Dangerously Off The Grid

Reply Fri 9 Jun, 2017 06:20 pm
I have friend in his early forties who has worked his entire life at a job that pays in cash daily (nothing illegal). He has a Social Security number but has never declared his income to federal or state . He lives alone with his mother in a house that she owns and will leave to him when she passes away. It will probably not be fully paid for when that happens unless there is some kind of home loan insurance that will cover that. He lives this way not so much because he is slyly evading the system but more because he "can't deal with it, far too complicated for him". I imagine he can continue like this indefinitely until his mother passes and the house is left to him. At that point I suspect great complications could ensue that would put him on the grid and result in his facing tax evasion charges. I wonder what others here with knowledge of laws related to this situation think about this.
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Reply Fri 9 Jun, 2017 09:31 pm
I'm not familiar with the law, but in the US, I believe they have only to appraise his net worth. If net worth increases, you can deduce there has been income at least equal to the change in net worth. This is the reason for all the intricate money laundering schemes.

Good to see you back, Pitter. Still in Columbia, or wherever?
Reply Sat 10 Jun, 2017 07:27 am
Thanks very much Roger. I'm not sure how the government could appraise his net worth, at least until his mother passes away and leaves the house to him. He is paid in cash daily and keeps all his income in coffee cans, no bank account, credit card etc. He is saving almost all of it and seems to think or at least hopes he'll survive on that in his old age. He's paid nothing into Social Security. I'm just concerned that he will get into big trouble with the IRS when he inherits the house.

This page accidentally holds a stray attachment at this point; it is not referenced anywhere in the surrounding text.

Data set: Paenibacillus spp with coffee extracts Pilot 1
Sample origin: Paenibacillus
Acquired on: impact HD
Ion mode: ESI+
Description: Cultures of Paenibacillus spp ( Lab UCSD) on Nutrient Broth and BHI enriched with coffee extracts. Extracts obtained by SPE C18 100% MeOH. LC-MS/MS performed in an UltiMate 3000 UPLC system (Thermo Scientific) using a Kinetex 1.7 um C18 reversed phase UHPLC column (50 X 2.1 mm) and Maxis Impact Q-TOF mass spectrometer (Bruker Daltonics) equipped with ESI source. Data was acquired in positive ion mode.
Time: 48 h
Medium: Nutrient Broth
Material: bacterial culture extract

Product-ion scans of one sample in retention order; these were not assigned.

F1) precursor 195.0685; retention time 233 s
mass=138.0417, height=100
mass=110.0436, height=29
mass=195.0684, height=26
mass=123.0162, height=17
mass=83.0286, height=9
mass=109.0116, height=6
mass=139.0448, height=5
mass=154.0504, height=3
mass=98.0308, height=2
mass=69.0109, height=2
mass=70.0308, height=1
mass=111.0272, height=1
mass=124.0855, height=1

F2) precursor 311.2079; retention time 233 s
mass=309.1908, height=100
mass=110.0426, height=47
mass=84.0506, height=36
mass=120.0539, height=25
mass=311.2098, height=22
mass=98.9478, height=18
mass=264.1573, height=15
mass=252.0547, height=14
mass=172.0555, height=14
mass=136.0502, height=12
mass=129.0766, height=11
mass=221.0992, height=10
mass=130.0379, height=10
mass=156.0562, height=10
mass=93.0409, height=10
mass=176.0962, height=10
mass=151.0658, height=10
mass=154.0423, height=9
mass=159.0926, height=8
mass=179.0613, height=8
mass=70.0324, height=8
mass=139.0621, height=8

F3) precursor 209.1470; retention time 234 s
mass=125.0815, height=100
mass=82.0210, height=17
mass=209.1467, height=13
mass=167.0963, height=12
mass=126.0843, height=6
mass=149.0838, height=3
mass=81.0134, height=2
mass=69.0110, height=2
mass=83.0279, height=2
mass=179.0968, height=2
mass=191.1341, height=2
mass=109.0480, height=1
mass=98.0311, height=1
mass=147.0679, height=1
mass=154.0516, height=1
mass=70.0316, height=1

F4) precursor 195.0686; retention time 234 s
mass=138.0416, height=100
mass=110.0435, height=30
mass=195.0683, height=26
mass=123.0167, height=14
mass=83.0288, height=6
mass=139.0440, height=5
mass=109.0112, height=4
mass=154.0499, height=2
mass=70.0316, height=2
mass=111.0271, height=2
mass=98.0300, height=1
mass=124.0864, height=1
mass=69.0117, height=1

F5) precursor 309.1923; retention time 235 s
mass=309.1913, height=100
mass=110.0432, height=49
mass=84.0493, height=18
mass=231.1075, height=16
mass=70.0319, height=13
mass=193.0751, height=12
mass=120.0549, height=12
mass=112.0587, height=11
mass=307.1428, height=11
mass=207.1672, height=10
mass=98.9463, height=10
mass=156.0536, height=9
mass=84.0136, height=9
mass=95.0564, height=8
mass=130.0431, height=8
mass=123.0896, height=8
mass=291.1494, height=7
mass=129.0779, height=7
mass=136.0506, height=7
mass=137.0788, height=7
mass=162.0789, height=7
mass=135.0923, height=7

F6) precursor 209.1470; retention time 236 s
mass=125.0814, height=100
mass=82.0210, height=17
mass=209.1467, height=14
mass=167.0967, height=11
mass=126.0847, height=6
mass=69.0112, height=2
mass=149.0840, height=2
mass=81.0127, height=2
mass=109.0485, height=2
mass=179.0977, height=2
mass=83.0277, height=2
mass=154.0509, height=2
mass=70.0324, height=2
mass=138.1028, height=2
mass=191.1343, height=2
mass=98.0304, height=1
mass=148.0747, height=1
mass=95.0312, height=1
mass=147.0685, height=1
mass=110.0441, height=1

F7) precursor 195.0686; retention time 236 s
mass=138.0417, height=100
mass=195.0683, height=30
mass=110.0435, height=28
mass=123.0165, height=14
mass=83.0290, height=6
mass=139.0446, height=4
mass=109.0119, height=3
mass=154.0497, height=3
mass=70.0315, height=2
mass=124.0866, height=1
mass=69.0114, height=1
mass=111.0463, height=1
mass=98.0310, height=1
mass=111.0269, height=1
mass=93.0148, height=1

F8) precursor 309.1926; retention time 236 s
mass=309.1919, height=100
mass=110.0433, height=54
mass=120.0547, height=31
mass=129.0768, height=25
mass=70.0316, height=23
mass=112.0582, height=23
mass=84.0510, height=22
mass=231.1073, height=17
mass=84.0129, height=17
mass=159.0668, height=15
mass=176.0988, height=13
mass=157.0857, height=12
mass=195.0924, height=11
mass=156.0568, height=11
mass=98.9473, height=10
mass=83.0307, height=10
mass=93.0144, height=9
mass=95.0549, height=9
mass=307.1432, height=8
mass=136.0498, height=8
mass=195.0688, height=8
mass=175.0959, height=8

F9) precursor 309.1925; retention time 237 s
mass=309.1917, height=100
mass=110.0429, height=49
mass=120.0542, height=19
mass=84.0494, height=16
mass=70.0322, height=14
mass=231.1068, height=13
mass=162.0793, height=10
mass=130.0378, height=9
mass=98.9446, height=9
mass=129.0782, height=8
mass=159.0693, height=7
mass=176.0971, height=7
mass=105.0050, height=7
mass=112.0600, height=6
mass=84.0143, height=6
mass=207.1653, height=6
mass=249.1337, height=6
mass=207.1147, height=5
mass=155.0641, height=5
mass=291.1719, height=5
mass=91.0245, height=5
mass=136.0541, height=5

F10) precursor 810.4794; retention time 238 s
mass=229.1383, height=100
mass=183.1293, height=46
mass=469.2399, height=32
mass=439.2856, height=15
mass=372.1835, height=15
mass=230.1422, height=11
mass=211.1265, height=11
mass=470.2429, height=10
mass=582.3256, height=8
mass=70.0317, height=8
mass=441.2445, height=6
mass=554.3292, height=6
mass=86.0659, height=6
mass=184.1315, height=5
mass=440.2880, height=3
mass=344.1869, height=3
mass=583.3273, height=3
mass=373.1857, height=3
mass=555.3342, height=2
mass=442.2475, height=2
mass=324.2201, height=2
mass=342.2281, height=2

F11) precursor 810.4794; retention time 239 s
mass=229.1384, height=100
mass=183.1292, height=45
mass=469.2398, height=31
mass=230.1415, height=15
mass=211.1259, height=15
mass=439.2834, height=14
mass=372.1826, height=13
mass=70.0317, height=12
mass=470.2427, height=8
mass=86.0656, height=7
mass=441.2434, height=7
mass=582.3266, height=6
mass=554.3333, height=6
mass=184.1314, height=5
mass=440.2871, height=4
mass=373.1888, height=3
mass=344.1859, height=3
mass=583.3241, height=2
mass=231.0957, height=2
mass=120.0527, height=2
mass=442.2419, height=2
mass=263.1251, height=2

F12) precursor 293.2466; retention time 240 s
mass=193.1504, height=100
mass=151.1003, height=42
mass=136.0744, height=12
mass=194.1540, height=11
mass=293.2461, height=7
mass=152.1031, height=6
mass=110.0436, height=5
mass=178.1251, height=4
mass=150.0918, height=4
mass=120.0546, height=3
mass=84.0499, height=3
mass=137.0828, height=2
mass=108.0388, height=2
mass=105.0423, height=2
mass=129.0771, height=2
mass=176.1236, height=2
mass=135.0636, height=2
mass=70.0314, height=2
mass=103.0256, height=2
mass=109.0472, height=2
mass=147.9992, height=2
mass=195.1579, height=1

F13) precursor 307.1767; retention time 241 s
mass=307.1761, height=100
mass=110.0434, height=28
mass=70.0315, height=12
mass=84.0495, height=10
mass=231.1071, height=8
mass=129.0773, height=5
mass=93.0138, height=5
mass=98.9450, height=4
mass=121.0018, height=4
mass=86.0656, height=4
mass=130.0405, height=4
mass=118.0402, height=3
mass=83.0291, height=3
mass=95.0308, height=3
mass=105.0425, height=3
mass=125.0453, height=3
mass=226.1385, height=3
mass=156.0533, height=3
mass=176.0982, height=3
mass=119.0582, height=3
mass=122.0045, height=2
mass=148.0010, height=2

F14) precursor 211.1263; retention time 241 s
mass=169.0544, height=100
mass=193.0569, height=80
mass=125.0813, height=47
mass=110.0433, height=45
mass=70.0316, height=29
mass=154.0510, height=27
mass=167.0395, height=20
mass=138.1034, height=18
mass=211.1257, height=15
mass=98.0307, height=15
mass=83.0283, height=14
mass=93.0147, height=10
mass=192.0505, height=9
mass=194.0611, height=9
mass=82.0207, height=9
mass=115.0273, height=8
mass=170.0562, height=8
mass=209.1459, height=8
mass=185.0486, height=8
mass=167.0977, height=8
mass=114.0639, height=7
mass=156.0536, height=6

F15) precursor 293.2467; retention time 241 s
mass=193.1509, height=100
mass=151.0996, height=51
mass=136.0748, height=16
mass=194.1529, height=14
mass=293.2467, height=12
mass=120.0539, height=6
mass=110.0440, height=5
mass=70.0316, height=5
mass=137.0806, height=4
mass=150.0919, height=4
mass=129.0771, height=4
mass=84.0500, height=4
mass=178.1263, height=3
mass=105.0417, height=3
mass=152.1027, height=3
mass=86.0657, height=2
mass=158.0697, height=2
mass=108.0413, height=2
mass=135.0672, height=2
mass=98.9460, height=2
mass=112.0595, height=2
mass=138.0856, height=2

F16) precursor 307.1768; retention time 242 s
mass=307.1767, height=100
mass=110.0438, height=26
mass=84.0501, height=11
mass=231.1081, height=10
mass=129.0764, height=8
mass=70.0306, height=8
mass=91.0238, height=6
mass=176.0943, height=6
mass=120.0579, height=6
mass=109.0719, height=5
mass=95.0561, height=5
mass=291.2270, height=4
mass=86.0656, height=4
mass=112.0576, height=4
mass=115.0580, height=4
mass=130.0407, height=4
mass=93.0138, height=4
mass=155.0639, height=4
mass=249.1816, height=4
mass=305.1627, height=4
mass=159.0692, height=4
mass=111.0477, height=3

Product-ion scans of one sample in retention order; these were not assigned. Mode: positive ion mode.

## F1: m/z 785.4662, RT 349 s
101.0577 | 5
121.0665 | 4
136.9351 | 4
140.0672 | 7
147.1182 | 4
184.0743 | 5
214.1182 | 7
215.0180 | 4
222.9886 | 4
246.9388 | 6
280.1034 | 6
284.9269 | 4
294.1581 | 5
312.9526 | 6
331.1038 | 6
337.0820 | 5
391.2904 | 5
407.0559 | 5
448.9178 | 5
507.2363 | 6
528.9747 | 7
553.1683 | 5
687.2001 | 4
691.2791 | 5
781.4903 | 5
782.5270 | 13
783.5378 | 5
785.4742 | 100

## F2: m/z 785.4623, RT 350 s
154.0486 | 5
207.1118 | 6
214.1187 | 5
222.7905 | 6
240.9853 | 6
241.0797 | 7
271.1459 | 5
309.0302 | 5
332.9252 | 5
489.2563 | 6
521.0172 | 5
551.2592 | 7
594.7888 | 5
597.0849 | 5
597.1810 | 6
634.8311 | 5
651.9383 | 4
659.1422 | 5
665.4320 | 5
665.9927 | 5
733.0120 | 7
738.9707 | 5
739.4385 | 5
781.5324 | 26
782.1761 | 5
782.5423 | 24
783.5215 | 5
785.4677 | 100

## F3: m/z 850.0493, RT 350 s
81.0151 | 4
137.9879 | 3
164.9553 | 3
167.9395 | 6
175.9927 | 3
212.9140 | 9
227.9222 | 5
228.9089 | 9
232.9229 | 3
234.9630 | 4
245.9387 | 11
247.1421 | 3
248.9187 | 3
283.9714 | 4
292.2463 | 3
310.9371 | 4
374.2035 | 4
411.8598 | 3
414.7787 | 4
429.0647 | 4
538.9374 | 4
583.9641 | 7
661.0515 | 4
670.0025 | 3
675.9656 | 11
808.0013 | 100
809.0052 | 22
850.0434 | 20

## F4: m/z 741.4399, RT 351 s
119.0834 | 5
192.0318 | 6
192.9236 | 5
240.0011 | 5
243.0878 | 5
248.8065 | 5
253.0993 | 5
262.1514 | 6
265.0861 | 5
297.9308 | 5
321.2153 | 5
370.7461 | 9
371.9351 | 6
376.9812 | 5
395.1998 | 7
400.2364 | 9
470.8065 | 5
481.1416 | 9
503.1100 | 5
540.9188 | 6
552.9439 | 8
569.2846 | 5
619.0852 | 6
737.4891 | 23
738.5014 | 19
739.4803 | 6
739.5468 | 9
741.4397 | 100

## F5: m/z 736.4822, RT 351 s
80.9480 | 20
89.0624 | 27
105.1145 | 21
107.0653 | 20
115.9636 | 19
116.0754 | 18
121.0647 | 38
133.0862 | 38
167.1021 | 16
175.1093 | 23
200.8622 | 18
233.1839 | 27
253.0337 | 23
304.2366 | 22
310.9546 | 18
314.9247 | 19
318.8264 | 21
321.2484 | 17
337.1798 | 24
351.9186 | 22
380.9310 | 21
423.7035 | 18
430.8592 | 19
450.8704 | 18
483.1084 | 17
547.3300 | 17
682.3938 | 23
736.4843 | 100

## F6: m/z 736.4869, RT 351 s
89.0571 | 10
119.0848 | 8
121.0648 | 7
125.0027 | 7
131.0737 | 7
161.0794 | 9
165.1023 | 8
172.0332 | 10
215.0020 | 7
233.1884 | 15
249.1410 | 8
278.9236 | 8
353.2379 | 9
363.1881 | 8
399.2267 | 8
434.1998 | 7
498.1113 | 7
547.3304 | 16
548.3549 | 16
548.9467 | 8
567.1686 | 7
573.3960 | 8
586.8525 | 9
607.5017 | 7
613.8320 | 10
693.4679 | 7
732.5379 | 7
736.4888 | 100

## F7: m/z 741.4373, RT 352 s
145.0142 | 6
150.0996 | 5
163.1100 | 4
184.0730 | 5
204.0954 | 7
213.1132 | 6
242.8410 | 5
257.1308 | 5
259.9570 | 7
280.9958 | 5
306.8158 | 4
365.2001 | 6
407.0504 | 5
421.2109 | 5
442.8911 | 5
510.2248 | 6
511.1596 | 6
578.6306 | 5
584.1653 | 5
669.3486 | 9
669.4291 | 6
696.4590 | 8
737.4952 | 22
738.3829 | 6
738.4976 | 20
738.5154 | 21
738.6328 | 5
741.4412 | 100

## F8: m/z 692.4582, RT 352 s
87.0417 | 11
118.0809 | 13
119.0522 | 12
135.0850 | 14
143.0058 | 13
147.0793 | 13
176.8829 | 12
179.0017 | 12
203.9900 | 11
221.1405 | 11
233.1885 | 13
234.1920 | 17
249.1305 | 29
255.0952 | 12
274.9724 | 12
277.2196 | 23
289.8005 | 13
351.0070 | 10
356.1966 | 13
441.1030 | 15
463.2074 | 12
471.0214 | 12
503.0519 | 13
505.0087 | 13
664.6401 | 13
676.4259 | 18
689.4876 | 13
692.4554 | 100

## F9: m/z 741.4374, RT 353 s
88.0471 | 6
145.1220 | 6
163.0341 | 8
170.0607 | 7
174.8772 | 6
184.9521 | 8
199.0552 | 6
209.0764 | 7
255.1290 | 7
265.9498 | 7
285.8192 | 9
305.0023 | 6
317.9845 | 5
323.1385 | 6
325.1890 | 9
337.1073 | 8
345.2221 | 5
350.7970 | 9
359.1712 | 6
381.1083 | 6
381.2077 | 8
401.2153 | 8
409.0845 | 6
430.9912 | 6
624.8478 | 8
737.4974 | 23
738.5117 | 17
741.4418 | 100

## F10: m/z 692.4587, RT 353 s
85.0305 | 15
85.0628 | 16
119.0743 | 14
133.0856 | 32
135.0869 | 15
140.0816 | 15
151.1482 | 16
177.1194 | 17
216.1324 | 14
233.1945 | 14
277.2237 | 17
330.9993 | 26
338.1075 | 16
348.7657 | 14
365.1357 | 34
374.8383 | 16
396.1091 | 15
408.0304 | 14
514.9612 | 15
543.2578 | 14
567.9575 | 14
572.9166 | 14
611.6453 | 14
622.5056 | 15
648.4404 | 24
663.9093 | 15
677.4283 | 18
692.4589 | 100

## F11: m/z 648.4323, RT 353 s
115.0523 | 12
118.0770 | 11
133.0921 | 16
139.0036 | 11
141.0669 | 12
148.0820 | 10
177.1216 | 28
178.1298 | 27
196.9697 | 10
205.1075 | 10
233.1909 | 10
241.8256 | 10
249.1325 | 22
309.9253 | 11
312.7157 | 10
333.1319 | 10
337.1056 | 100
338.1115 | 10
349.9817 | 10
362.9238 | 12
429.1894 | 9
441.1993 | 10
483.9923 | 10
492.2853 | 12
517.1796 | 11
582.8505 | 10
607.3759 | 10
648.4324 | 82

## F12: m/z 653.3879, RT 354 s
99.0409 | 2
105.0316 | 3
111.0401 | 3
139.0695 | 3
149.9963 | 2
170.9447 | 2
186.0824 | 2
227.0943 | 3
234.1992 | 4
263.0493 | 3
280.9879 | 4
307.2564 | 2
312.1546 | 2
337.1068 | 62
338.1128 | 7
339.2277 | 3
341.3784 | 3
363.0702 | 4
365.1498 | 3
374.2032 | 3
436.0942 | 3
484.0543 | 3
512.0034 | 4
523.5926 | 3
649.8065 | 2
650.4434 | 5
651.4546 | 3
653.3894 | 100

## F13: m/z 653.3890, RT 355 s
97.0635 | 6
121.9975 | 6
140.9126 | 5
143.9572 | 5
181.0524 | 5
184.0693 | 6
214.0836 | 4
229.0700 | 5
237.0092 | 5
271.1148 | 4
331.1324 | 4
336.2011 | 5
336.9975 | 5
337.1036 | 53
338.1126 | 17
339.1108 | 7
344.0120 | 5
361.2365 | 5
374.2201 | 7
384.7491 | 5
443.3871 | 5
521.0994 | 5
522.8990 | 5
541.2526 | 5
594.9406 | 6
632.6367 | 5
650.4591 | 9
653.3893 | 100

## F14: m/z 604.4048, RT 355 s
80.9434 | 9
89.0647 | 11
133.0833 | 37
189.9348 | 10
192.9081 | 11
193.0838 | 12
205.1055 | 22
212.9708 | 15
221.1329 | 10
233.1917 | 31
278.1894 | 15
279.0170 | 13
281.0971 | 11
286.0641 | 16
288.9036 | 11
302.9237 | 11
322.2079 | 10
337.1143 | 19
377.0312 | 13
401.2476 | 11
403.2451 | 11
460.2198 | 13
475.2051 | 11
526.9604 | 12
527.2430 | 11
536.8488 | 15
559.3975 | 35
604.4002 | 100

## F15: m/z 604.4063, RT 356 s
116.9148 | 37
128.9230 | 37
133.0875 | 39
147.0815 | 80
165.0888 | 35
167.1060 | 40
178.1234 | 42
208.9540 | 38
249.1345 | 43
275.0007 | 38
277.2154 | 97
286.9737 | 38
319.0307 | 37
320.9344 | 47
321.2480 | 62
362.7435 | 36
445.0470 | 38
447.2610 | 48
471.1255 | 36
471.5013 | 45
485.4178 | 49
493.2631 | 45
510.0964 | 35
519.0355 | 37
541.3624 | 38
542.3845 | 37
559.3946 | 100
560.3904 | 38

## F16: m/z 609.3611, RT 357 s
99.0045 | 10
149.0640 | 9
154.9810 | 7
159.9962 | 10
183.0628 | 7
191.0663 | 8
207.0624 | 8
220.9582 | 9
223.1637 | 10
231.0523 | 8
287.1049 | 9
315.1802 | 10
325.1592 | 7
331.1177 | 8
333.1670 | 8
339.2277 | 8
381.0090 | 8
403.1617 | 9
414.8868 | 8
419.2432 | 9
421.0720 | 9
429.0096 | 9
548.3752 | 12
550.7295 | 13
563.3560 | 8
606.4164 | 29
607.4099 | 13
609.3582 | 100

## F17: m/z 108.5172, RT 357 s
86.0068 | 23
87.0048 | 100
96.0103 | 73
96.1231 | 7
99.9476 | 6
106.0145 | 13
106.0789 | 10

Yes I am still in Colombia
Reply Sat 10 Jun, 2017 08:30 am
Pitter wrote:
He is saving almost all of it and seems to think or at least hopes he'll survive on that in his old age.

If it doesn't get stolen or lost, or worse. When i worked for our local Social Services in the 1970s, a social worker visiting an old woman found her lying in bed on around $50,000 equivalent in banknotes, mostly stained with feces and urine. It had to be given specialist cleaning before it could be banked on her behalf. That amount would be worth around $300,000 today.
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Reply Sat 12 Oct, 2019 07:18 pm

As far as working for cash goes, I've done it, I still kind of do a little cash income now but I hold the cash or I spend it, really cash earned by working can't really be used for much other than groceries & bills.
The thing is about working for cash is, there's a limit of what you make before filing a w9 but.... If I fix computers & sell them getting cash there's also a loophole for that under the tax laws like there is for many other things.
If He's working for someone for cash it's a contract, he does a service for a fee. Really the thing is, it's a contractual agreement whether its a verbal agreement or written (These are usually verbal) it's really noone elses concern, it definitely depends on the type of work he's doing. If he does odd Jobs he's definitely got nothing to worry about. If he's a mechanic or a welder or something like that he's all set too nothing to worry about.

The IRS isn't worried about him all that much, they're concerned more so about 10 different men named Jorge Sanchez all working on the same ONE Social Security number that belongs to a guy named Brian Smith. Brian smith is the one that would have some explaining to do whether it was done by his knowledge or not.
The IRS is also worried about that employer that's cooking the books to pay people in cash.
Now if he goes and makes a dumb ass decision like tries to pay for a brand new honda civic in all benjamins or something like that that's when he's going to wind up being investigated.
Also his credit must be Sh**.
If he's just not filing, The IRS will eventually figure him out & pay him a visit to do all his numbers they'll deduct his check if he owes but sometimes not sometimes it's a warning.
If he's not laundering money & not cooking his own books it's usually nothing major.
Personally I'd much prefer to do a nickel in a Federal Penitentiary for tax evasion than 6 months in County for assault and battery.
Either way it sounds like he really doesn't have anything serious like prison time to worry about.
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